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France needs Solid rocket engines to maintain its ICBM production capability. (I've read this earlier on NSF, but I can't remember exactly where. It was here or on the A6 thread)

The SLBM connection has puzzled me, for the reason you mention. Still I do believe French interests want to get rid of the high fixed costs of the SRBs, even though that does seem to be at odds with the technology sharing with SLBMs. The infrastructure for that is probably maintained by the French department of defense, since I can't see them relying on ESA or the Italians for that. Are the Regulus facilities in Kourou used for the production of the SLBMs, or are there separate facilities in mainland France?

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So the move of workforce is a move form the launchers to the Human spacecraft program. This will save money on the launchers side.

Correct, so this would be better for Arianespace, but not necessarily for ESA.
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Offline Rik ISS-fan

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Re: ESA - Ariane 5 ME updates
« Reply #55 on: 08/26/2012 09:12 pm »

Offline hektor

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Re: ESA - Ariane 5 ME updates
« Reply #56 on: 10/04/2012 01:30 pm »
Lengthy Ariane Standoff a Threat to European Space Program, OHB Says

http://www.spacenews.com/launch/121003-ariane-standoff-euro-space.html

Offline bolun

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Re: ESA - Ariane 5 ME updates
« Reply #57 on: 12/01/2012 12:18 pm »
These are tests on engine level w/o stage (see http://forum.nasaspaceflight.com/index.php?topic=9314.0;all for some info about the steam generators).

Ha, straight from the horse's mouth! Can you give some insight into local thinking about this in Lampoldshausen?

ESA's current intent is to build a new test stand here in Lampoldshausen. As far as I know Plum Brook Station is an offer by NASA to ESA. But as a Vulcain-2 and Vinci test director, I would very much appreciate to test a whole new stage (instead of engine only).
The last time this was done in Lampoldshausen was back in the 1970s and 80s with the 2nd stage of Ariane 1 and the PAL liquid boosters of Ariane 4.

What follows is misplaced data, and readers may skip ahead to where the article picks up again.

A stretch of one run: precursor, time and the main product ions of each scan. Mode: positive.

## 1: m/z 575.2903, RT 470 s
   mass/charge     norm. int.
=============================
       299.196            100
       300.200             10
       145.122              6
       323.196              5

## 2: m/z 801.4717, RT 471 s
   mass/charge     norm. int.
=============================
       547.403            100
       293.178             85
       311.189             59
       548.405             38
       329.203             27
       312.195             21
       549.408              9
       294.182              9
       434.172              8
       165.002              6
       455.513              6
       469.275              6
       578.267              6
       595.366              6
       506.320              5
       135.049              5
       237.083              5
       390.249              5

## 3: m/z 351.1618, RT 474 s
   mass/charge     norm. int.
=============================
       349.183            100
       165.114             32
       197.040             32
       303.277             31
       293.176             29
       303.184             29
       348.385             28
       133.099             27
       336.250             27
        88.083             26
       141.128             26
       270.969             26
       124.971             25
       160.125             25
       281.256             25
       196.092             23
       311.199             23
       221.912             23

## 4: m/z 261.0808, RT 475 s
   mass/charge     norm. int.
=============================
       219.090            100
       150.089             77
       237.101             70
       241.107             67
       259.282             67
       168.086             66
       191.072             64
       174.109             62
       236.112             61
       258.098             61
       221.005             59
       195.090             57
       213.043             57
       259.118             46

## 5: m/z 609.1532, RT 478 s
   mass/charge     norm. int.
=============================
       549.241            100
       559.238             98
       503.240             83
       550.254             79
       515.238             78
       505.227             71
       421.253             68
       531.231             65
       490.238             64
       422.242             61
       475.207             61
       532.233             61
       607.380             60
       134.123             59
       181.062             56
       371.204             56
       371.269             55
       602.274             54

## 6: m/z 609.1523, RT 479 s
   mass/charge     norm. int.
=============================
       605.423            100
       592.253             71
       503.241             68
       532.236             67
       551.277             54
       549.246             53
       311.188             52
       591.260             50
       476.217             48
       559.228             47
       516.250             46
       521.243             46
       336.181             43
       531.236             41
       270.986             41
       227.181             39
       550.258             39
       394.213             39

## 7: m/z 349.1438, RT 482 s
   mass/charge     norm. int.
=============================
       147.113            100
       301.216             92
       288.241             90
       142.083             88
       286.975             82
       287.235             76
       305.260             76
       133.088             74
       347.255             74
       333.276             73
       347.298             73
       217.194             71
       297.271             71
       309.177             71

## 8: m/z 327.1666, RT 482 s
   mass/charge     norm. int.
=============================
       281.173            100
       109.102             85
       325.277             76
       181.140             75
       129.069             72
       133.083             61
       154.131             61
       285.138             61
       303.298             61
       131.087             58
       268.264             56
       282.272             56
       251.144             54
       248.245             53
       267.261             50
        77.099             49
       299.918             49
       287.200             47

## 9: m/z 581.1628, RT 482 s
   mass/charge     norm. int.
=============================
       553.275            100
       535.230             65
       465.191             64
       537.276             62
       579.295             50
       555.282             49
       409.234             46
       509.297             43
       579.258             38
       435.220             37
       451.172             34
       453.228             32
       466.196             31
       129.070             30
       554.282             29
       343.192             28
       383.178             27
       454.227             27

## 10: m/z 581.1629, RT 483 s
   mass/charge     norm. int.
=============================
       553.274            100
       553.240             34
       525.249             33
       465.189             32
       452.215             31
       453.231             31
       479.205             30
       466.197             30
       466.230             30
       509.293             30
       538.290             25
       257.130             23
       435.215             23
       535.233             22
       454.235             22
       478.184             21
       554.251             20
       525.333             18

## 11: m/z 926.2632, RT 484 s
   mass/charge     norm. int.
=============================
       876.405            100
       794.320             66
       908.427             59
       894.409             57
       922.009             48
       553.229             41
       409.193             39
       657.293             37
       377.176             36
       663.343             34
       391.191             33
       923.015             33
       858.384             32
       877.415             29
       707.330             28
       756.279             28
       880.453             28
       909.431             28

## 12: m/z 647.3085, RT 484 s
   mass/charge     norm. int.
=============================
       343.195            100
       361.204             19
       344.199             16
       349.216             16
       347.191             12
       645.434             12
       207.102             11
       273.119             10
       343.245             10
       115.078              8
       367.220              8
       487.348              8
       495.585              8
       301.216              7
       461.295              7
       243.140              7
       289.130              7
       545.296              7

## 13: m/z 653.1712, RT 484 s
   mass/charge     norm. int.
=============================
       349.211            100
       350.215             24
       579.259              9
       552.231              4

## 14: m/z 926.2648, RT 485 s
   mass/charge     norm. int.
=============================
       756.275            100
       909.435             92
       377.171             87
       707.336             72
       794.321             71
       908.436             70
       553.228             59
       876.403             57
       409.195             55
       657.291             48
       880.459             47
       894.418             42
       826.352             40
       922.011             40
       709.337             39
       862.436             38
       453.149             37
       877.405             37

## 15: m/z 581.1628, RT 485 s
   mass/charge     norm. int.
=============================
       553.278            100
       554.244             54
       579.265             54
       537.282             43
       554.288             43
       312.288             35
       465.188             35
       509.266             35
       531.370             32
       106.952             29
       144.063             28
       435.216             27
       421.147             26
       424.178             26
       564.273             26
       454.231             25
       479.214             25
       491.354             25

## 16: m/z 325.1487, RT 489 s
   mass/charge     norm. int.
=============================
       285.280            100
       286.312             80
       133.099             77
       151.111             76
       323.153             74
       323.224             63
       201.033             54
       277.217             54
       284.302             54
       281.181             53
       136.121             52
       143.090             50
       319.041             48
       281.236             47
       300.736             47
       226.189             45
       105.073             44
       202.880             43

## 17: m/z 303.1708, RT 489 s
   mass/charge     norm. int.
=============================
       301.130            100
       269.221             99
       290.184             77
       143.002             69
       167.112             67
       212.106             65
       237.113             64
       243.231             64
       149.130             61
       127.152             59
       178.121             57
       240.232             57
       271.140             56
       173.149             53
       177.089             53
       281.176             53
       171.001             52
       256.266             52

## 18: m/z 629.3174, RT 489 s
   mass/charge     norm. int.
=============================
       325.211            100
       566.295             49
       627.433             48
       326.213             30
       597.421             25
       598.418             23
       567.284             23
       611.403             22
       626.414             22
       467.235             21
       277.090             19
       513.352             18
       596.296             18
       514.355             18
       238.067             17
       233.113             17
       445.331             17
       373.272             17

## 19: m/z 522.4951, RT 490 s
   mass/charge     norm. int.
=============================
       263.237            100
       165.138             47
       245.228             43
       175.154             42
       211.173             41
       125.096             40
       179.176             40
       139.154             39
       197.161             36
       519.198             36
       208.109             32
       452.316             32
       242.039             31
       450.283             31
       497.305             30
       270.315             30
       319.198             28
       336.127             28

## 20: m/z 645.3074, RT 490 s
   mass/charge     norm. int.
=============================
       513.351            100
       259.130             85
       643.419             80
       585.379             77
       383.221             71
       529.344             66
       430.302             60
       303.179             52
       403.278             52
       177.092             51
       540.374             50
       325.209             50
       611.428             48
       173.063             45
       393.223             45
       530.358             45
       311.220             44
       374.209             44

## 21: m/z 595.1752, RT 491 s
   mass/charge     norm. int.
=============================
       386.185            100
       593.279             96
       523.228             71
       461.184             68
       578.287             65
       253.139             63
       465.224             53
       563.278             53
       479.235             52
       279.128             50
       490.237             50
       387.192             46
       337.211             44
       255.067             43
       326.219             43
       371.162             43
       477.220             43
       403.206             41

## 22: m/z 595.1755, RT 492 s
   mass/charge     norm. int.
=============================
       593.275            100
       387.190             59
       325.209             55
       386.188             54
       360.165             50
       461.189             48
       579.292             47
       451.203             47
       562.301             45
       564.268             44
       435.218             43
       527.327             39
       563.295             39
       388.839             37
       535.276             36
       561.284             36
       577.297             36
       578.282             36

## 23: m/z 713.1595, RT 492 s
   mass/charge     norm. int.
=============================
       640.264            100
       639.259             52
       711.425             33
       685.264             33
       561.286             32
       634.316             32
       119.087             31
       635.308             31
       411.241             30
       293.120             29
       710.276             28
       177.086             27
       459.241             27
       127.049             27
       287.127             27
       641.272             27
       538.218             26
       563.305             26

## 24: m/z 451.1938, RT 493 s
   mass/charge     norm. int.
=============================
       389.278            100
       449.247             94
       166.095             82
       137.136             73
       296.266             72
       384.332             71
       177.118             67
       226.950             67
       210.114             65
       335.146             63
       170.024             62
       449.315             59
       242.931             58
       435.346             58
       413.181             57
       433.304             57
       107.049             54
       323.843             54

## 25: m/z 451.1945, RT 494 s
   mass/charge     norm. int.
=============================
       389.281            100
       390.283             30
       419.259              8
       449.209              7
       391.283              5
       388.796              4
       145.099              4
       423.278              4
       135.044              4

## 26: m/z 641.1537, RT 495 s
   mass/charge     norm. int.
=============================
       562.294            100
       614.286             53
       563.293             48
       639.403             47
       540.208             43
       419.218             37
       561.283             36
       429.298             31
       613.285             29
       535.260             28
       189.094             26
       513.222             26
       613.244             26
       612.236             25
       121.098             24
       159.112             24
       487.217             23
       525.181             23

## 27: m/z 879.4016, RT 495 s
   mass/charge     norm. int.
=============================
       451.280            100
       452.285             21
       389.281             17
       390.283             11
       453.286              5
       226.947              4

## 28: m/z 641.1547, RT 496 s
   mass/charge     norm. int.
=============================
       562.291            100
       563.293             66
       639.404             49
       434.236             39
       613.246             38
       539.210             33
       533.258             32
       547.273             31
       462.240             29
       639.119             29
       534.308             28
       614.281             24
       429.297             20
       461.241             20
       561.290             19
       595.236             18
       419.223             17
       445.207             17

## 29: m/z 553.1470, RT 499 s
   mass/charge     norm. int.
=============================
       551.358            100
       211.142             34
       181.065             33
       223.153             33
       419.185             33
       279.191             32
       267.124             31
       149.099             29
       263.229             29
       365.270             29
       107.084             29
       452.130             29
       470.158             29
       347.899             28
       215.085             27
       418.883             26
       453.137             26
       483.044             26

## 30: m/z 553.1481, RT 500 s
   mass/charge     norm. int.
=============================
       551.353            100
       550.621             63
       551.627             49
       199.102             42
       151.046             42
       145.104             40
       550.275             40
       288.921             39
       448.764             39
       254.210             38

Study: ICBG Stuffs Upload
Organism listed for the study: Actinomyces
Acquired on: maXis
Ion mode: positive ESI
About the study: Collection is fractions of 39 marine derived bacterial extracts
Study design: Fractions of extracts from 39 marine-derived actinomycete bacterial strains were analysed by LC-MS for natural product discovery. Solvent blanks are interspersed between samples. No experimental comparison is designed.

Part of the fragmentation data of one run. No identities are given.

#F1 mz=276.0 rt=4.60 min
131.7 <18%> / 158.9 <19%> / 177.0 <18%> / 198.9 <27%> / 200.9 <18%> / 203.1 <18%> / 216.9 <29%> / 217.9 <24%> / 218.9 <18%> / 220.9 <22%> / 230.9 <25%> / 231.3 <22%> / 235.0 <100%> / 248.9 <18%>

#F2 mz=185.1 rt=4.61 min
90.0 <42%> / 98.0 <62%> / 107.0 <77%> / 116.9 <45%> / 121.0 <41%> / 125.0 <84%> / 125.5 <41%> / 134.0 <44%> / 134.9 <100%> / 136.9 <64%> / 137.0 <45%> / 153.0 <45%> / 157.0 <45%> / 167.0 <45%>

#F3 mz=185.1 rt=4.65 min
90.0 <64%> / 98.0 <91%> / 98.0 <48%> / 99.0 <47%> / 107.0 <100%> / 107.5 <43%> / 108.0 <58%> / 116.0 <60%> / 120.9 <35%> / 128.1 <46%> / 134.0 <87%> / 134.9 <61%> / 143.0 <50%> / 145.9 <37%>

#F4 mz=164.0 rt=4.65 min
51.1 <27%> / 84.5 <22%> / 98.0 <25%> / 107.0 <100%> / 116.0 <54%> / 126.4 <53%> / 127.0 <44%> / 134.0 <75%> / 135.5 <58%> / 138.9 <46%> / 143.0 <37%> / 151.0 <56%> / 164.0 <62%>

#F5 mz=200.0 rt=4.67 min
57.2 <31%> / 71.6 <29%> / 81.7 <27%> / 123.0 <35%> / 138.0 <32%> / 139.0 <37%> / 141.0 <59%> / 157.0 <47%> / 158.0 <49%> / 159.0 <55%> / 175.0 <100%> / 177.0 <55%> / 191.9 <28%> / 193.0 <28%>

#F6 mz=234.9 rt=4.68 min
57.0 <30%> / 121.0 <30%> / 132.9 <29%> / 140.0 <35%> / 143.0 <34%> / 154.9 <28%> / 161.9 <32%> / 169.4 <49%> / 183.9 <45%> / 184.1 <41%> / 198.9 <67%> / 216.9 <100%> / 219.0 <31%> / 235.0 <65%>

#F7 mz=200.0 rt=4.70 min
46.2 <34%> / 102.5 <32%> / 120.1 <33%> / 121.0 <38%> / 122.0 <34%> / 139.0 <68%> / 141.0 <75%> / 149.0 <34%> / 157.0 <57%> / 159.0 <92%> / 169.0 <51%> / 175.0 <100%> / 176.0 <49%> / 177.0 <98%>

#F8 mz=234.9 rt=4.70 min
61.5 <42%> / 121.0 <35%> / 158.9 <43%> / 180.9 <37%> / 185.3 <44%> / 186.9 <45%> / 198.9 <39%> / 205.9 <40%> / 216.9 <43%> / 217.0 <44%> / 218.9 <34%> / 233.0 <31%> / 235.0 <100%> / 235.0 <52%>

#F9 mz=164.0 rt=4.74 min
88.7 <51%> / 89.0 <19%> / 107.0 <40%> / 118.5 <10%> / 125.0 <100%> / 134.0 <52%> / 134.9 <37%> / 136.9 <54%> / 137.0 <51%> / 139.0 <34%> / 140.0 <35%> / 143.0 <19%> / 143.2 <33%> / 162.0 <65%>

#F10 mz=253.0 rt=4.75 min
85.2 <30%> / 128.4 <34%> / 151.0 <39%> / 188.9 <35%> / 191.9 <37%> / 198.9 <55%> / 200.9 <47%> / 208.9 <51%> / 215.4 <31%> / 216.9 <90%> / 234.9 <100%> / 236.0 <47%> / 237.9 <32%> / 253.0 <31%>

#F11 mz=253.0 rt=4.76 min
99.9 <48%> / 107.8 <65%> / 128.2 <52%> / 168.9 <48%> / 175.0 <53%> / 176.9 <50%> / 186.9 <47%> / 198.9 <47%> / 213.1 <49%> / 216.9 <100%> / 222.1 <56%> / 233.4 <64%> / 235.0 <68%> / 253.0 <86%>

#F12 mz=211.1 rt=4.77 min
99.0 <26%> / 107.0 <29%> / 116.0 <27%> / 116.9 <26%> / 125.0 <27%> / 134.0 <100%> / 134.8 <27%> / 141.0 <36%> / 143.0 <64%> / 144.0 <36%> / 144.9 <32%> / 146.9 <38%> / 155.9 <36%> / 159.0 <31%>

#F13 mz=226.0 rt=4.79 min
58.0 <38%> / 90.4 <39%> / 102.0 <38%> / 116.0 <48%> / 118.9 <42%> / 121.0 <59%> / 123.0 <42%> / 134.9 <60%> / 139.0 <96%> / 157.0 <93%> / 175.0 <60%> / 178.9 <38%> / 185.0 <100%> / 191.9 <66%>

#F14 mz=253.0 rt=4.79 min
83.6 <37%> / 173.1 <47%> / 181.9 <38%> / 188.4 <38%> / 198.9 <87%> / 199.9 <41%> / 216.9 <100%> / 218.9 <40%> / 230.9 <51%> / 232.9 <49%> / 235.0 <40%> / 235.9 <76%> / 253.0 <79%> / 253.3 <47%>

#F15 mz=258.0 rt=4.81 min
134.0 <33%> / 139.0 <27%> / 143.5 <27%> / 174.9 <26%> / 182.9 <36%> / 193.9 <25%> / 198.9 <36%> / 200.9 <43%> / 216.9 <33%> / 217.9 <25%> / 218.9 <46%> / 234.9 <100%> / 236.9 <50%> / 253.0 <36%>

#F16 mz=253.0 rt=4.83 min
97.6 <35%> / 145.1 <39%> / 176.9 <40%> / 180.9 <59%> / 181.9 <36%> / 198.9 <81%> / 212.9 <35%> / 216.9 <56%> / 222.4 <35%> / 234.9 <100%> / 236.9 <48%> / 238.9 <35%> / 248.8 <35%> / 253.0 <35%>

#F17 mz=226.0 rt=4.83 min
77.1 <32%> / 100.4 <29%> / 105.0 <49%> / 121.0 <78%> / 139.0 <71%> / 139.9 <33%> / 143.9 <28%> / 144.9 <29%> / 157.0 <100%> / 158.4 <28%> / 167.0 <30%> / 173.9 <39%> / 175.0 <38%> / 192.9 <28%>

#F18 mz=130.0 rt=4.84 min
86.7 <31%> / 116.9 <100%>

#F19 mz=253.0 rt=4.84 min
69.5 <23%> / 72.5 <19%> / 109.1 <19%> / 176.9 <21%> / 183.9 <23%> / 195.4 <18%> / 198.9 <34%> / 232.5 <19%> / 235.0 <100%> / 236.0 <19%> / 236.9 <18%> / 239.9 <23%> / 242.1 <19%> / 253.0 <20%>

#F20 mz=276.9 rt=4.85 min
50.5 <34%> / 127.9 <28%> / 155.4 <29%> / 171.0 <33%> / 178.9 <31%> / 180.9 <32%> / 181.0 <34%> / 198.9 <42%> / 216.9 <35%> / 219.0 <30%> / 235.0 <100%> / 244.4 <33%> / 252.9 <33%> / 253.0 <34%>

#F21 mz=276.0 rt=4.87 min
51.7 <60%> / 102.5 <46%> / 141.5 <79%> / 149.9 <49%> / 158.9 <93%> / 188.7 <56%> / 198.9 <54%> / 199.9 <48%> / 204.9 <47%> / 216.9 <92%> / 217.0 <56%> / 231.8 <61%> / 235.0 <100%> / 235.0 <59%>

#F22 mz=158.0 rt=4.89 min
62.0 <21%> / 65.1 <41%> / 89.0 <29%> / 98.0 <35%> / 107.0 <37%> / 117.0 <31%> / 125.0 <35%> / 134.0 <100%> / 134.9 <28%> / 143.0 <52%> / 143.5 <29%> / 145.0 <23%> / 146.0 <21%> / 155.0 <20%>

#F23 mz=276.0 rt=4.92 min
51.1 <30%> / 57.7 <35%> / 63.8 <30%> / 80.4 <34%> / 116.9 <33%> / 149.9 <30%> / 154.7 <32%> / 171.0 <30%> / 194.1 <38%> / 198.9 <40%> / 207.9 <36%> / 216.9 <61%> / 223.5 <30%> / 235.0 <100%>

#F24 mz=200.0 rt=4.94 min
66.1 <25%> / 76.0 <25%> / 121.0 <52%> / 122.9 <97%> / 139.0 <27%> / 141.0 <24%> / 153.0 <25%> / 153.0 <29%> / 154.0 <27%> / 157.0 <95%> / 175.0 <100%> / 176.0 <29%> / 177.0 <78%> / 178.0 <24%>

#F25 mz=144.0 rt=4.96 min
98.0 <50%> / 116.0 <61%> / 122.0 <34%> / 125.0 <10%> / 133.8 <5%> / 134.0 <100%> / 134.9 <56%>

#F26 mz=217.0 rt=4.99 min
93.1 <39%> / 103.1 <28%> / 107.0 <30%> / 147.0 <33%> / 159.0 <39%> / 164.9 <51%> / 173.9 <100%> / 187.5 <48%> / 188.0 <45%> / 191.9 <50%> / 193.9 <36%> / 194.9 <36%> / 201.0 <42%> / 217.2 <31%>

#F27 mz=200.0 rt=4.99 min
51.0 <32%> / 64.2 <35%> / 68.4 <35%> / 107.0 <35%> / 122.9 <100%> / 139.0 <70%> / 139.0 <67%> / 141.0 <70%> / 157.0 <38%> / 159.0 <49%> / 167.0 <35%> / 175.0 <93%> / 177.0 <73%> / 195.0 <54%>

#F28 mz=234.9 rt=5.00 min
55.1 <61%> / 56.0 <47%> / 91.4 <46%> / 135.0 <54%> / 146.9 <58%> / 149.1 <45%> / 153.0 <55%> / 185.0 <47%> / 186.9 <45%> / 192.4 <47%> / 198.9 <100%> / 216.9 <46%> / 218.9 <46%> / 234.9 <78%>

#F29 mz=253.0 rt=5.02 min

According to this article, Germany is pushing to make the tests in Lampoldshausen.

http://www.spacenews.com/article/esa-germany-split-on-testing-ariane-5-me-upper-stage-in-us#.ULn-SIaBx-w

Offline bolun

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Re: ESA - Ariane 5 ME updates
« Reply #58 on: 02/02/2013 05:21 pm »
http://www.astrium.eads.net/en/press_centre/astrium-wins-contracts-to-design-ariane-6-and-continue-development-of-ariane-5.html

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The European Space Agency (ESA) has awarded Astrium, Europe’s leading space technology company, €108 million worth of prime contractor agreements covering the development of the Ariane 6 and Ariane 5 ME launchers. The contracts follow on from the decisions reached at the ESA Ministerial Council meeting in Naples on 20-21 November 2012.

Offline cheesybagel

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Re: ESA - Ariane 5 ME updates
« Reply #59 on: 02/05/2013 06:27 am »
To answer a question someone here asked before the difference between the ESC-B and Ariane 5 ME upper stages is they cheapened out on the stage modifications that would have made the structures lighter but it still is powered by the Vinci LOX/LH2 expander cycle engine. This is a crucial technology for spaceflight and I am glad it seems it will be saved.

Vinci will provide ESA with an efficient multiple-restartable upper stage engine with twice the thrust of the US RL-10. This can be used to launch satellite constellations like Galileo cheaper or it can be used to target payloads to more far away destinations than possible today.

What ESA will save on solid rocket R&D for Ariane 6 they will spend on the launches. They will get more catastrophic failures modes, increased flight insurance costs, worse vibration environment, they will probably need an extra stage because of the lousy ISP of solids, etc. Commercial clients launch on Ariane 5 not because it is cheap but because it is reliable. If they wanted cheap they would go to Khrunichev and buy a Proton.

The people interested in the solid technology as related to the SLBM program are better served by funding improved versions of Vega and getting their hands out of the Ariane program.

Still this was to be expected. Out of the three largest contributors: France, Germany, Italy two of them are interested in the solid technology base. The current economic crisis has cut short any expectations of developing a new large liquid rocket engine any time soon.

I hope ESA will eventually stop turtling up and develop a new reusable first stage liquid fueled rocket engine be it the LOX/Methane staged combustion engine they were investigating with the Russians or something like the expander bleed LOX/LH2 engines the Japanese are contemplating (LE-X). Otherwise their competition: read SpaceX, Khrunichev, and the Chinese will. They all are developing modular liquid fueled rocket families. ESA is the only one persisting on the Ares fail train.

The same cutbacks happened after the German reunification killed funding for the Columbus MTFF. The result was the end of a standalone European manned space program.

Too much ambition with little coordination and prototyping can be a problem as happened with Hermes but no ambition in the most powerful economic block on Earth is certainly disheartening. Don't believe me go to the CIA World Factbook.